In Consequence of Papers Found in Dr. Warren’s Pocket: British Press Account

Death of Warren,  1786  broadside

in about Warren

Date:  September 5, 1775

Author:  [Anonymous]

“Yesterday morning advice was received of the safe arrival of the Russia Merchant, Captain Street, at Dover, from Boston, with some dispatches from General Gage, which were immediately sent express to the Secretary of State’s Office. – She sailed from Boston the 29th of July, but has brought no newspapers, and, we are well informed, that everything remained quiet, and would continue so till an answer was received by this ship.  By the above ship we learn, that two persons have been taken up in consequence of some papers found in Dr. Warren’s pocket.”

Source:  Middlesex Journal, London, September 5, 1775, Issue 1005, p. 3;  St. James Chronicle or the British Evening Post, September 2, 1775, Issue 2271, p. 3; and Chester Chronicle or Commercial Intelligencer, Chester, England, September 11, 1775, Issue 20.

Commentary:  James Lovell and John Leach were arrested by the British Army shortly after the Battle of Bunker Hill.  They were treated harshly in prison.  The arrests resulted from compromising letter contents referred to here. One or more letters would have been from Lovell, assistant teacher at Boston’s South Latin School.  Apparently Lovell was one of Warren’s informants, spies as they might be regarded, within British-occupied Boston. The letter or letters do not survive, nor are their precise contents recorded.  Lovell may have signed the initials “J.L.” as he did in the gossipy classic to Josiah Quincy, Jr. in the fall of 1774.  Leach’s jail time may have been caused by nothing more than holding Whig sympathies and having identical initials as Lovell.  Leach was freed in the Fall of 1775, while Lovell languished in prison throughout the Siege of Boston and was removed in irons to Nova Scotia in the course of the British evacuation.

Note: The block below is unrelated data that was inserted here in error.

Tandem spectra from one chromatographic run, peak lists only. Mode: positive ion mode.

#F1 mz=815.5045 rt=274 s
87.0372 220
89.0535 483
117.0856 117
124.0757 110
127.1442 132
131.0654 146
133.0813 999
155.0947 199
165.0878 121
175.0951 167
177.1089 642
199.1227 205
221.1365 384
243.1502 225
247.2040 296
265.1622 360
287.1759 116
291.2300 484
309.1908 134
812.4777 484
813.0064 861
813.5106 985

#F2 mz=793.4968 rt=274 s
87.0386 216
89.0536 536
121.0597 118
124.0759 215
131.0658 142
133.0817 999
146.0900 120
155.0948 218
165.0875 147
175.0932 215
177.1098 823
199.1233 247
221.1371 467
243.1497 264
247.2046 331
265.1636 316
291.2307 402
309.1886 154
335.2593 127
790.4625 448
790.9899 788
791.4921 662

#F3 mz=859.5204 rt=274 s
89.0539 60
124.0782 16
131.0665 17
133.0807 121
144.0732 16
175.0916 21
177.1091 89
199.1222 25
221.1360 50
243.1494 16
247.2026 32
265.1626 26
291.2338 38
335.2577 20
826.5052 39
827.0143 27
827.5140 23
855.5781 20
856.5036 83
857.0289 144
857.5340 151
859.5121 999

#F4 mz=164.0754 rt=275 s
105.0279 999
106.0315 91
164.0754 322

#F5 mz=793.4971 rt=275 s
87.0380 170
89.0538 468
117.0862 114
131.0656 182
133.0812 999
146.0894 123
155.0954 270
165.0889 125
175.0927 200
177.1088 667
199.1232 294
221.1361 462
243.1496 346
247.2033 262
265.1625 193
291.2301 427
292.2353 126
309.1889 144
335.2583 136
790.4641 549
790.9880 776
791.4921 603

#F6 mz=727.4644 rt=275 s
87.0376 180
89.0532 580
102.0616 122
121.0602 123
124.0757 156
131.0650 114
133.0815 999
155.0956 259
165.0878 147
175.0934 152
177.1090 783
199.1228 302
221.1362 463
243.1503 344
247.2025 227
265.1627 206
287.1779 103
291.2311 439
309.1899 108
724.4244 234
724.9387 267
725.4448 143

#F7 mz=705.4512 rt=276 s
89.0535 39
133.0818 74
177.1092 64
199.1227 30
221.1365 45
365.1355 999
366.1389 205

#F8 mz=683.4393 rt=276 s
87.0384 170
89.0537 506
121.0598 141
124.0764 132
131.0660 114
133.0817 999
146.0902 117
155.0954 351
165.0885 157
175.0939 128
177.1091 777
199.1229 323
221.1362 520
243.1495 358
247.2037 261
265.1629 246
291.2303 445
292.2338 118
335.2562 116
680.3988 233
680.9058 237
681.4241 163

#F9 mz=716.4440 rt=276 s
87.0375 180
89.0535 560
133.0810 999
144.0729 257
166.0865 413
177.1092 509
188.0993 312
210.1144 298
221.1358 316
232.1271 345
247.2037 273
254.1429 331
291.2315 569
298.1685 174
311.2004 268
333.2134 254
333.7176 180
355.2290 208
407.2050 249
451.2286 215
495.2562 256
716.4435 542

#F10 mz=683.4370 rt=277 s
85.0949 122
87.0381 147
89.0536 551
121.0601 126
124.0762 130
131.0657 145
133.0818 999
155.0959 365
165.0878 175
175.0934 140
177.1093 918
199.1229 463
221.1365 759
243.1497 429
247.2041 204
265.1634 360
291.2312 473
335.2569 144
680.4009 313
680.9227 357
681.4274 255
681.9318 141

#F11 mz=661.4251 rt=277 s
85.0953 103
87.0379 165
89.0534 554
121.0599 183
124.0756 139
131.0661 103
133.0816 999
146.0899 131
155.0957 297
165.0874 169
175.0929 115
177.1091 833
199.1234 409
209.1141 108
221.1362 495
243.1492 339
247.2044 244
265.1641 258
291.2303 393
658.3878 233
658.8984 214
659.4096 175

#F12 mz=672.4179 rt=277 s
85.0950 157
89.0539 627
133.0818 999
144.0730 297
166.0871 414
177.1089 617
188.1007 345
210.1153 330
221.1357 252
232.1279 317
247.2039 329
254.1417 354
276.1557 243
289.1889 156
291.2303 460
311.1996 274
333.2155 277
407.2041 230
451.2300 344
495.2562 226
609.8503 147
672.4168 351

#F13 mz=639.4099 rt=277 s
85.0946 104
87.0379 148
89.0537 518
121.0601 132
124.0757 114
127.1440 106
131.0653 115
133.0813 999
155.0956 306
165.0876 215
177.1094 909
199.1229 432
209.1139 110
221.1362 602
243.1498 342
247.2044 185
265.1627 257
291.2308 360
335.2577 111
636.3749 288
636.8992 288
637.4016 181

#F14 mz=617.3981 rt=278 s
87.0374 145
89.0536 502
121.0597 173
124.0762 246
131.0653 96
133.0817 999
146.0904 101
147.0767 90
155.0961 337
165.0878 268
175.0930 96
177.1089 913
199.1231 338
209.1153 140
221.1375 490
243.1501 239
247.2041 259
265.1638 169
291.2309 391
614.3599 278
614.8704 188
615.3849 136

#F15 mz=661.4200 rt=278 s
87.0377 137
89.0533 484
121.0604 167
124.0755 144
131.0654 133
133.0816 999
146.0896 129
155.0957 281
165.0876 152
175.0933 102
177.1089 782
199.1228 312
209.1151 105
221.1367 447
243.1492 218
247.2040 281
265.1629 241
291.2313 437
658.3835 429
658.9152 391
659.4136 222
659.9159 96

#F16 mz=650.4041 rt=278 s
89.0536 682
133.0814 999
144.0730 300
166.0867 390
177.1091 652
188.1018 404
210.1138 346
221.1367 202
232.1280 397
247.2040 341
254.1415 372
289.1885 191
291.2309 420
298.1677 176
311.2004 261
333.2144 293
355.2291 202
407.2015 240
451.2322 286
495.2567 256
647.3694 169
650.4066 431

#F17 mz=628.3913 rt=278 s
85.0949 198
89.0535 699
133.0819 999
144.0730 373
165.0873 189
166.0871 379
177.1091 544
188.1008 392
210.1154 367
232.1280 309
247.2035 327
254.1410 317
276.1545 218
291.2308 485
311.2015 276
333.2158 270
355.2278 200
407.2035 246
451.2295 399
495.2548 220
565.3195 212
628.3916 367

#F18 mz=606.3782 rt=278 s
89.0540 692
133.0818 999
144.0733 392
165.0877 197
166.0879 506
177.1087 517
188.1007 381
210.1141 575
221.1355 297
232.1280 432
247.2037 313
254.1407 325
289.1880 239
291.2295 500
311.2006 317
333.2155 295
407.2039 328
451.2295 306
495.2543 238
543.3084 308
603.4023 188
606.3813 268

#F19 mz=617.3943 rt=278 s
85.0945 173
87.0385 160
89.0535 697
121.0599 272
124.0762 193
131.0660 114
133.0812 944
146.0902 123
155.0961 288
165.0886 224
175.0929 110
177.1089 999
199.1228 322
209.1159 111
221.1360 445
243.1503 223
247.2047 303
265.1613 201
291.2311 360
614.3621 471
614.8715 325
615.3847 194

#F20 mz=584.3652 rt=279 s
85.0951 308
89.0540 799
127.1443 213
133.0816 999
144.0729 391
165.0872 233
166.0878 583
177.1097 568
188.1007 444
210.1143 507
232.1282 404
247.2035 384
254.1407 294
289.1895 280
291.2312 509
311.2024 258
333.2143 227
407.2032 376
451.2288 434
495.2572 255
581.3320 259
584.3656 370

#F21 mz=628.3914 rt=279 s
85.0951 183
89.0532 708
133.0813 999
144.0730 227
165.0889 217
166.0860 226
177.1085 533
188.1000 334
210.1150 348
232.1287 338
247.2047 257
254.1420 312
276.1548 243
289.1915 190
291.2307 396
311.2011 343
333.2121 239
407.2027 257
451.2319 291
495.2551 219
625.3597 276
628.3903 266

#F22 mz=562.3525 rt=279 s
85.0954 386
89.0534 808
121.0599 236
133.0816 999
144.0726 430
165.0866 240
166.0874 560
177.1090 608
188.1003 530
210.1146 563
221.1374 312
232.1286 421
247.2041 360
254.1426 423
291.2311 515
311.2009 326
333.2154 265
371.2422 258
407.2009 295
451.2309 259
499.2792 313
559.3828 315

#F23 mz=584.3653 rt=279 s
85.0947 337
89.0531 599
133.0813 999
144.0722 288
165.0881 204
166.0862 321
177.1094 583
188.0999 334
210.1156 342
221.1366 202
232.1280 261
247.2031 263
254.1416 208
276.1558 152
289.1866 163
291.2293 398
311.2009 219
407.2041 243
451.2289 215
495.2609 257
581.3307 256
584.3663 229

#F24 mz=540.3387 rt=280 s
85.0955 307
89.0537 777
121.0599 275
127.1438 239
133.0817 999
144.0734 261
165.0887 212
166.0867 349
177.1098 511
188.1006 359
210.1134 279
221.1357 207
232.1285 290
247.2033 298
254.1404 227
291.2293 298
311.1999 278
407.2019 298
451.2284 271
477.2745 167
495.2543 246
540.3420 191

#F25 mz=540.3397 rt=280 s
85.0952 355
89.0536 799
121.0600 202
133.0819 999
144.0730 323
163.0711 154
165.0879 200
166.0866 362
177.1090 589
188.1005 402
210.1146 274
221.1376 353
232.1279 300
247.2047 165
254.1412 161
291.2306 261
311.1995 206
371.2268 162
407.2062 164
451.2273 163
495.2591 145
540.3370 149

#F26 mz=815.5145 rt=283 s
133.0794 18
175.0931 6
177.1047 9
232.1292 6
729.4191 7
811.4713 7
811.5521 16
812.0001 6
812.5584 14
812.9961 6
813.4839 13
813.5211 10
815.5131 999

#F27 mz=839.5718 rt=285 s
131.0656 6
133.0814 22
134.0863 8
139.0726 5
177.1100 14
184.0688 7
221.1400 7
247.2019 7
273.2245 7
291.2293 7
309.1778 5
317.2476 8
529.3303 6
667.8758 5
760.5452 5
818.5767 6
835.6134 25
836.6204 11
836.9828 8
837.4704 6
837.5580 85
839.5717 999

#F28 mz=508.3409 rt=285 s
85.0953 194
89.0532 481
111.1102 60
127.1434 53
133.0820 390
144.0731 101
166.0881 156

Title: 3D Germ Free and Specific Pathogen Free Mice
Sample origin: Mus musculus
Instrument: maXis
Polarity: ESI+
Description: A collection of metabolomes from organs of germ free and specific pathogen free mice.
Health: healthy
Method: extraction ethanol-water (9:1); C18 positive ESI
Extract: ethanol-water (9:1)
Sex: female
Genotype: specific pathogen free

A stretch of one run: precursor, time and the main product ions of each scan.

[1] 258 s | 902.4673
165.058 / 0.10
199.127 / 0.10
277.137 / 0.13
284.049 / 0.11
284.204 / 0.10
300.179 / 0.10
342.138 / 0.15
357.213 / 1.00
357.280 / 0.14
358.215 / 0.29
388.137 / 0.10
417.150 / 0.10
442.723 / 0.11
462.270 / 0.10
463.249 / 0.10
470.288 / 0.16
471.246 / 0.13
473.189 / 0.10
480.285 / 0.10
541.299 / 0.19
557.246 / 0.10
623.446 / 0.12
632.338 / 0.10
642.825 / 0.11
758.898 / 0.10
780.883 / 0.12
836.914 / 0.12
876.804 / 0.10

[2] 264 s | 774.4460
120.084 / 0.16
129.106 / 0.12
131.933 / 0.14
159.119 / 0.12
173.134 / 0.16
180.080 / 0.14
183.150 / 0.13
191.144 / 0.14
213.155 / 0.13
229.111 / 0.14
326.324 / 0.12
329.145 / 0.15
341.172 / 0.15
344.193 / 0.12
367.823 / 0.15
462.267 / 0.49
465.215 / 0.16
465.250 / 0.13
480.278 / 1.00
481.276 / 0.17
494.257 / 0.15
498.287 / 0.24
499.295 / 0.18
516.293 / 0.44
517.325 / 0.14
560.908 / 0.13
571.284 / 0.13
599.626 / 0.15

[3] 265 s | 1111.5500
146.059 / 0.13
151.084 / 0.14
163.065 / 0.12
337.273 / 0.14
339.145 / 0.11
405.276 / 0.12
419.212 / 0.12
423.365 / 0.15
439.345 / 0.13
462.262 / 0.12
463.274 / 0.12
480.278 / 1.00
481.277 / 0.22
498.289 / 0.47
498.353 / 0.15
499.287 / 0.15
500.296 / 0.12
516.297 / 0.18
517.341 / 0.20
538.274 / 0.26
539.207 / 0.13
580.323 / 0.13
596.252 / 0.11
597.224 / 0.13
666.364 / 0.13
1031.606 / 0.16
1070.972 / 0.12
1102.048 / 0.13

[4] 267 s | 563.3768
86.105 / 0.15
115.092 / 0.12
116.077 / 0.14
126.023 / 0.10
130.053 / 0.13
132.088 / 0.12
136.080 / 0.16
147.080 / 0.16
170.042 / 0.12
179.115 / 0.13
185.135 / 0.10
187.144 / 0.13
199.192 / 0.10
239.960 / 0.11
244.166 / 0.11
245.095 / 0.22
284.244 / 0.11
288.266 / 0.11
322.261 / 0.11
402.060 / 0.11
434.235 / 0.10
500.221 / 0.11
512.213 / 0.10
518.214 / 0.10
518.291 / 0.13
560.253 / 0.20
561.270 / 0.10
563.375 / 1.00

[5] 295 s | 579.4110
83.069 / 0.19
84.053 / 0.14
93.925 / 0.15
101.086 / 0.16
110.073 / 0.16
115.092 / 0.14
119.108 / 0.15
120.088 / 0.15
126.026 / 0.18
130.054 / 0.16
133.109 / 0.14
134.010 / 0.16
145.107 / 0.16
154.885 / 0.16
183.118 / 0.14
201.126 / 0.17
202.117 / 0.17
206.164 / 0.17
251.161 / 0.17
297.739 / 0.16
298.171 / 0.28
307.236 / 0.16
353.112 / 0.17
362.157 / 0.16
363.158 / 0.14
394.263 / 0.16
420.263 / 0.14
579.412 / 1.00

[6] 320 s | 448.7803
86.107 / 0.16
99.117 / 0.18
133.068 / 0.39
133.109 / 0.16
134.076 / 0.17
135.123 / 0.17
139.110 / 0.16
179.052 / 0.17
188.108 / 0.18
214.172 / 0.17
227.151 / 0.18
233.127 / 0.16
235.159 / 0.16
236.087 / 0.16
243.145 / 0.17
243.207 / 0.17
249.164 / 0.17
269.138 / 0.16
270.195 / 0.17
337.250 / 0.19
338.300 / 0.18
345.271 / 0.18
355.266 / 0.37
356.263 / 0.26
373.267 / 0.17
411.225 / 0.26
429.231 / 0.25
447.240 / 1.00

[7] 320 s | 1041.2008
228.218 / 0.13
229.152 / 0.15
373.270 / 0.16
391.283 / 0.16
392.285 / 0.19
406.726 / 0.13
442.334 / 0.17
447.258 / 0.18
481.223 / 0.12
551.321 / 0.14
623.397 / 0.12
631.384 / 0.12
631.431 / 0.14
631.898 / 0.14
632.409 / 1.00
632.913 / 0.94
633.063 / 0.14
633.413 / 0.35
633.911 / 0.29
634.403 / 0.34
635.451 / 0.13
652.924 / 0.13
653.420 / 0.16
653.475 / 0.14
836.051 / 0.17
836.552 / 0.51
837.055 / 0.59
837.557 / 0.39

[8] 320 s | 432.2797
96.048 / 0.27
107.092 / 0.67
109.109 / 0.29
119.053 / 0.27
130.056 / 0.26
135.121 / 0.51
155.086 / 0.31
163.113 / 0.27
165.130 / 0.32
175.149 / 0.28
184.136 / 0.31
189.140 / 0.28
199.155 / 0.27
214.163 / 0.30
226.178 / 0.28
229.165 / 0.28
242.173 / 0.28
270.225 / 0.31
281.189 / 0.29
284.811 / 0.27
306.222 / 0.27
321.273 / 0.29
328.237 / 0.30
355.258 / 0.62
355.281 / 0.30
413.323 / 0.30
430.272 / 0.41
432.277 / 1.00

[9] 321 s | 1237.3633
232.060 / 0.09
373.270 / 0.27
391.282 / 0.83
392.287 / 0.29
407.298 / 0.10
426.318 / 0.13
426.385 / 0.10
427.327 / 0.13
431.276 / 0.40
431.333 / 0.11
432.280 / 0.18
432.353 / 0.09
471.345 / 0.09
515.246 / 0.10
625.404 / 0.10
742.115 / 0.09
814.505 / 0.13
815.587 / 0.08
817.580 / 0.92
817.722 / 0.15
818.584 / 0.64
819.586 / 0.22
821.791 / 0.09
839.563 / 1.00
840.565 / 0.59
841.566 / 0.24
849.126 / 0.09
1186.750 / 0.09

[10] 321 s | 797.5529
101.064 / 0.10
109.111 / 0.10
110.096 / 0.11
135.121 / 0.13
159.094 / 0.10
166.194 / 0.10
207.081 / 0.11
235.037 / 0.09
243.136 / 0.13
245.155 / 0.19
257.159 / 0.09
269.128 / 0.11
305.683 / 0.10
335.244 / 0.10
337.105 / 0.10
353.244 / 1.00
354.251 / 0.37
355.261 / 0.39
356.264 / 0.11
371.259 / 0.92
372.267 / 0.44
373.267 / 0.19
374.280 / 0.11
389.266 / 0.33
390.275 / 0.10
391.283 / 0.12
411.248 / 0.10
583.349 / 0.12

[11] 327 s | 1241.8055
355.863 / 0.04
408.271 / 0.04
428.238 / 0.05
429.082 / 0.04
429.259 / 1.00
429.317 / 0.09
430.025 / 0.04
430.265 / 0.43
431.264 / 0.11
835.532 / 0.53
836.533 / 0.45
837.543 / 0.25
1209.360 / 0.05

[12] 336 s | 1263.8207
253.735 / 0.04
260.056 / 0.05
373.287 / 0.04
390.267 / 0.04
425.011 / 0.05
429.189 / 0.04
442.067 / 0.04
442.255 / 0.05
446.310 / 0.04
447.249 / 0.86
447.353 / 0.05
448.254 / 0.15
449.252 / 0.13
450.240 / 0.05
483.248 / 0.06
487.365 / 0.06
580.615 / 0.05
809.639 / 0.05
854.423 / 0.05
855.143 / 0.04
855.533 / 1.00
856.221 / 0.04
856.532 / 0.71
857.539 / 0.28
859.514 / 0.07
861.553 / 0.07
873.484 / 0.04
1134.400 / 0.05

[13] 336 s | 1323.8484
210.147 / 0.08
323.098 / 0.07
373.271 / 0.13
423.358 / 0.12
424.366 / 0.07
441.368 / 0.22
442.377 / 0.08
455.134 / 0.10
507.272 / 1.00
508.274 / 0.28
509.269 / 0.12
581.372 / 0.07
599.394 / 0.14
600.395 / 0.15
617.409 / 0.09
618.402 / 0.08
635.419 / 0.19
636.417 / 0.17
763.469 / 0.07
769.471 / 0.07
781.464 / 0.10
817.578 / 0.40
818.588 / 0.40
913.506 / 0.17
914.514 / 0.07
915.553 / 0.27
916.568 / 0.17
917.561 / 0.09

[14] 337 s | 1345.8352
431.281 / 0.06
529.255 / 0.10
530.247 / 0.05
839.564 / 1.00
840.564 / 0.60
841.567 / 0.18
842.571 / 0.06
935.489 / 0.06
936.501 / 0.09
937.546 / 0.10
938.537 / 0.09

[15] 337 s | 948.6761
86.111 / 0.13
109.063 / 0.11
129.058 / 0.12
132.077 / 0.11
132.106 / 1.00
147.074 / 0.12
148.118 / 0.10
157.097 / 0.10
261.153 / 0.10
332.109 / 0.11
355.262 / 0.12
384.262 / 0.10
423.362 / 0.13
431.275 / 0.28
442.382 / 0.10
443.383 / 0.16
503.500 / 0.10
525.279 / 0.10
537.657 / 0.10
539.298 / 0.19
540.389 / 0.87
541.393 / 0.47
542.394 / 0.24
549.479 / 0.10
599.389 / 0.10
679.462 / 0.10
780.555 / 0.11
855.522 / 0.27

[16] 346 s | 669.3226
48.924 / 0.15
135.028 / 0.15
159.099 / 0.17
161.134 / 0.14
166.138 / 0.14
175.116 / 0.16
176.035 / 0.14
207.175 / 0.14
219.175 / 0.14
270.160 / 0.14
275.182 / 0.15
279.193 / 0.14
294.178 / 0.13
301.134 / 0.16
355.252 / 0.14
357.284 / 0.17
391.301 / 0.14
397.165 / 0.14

The fact that Warren had such material on his person argues against him anticipating a fighting martyr’s death, as is sometimes depicted in melodramatic 19th century accounts.  If he did foresee such an end, it would have been most careless to risk compromising his sources by taking such written material onto the front lines of battle.

This story gained some currency in Great Britain, as evidenced by appearances in three newspapers.  Authoritative and amusing blogster J.L. Bell provides additional details of James Lovell’s misadventures, which were triggered by contents of Joseph Warren’s pockets. The initials “J.L.” in this historical context have no known relationship to the moniker of oft-quoted modern J.L. Bell.

The image is from an 1786 broadside published in New York.  It contains the central vignette of John Trumbull’s painting Death of Major General Joseph Warren at the Battle of Bunker’s Hill, June 17, 1775.  Trumbull’s painting was first exhibited in London early in 1786.  It is not known how this apparently unauthorized copy made its way across the Atlantic and how it came to be published in New York.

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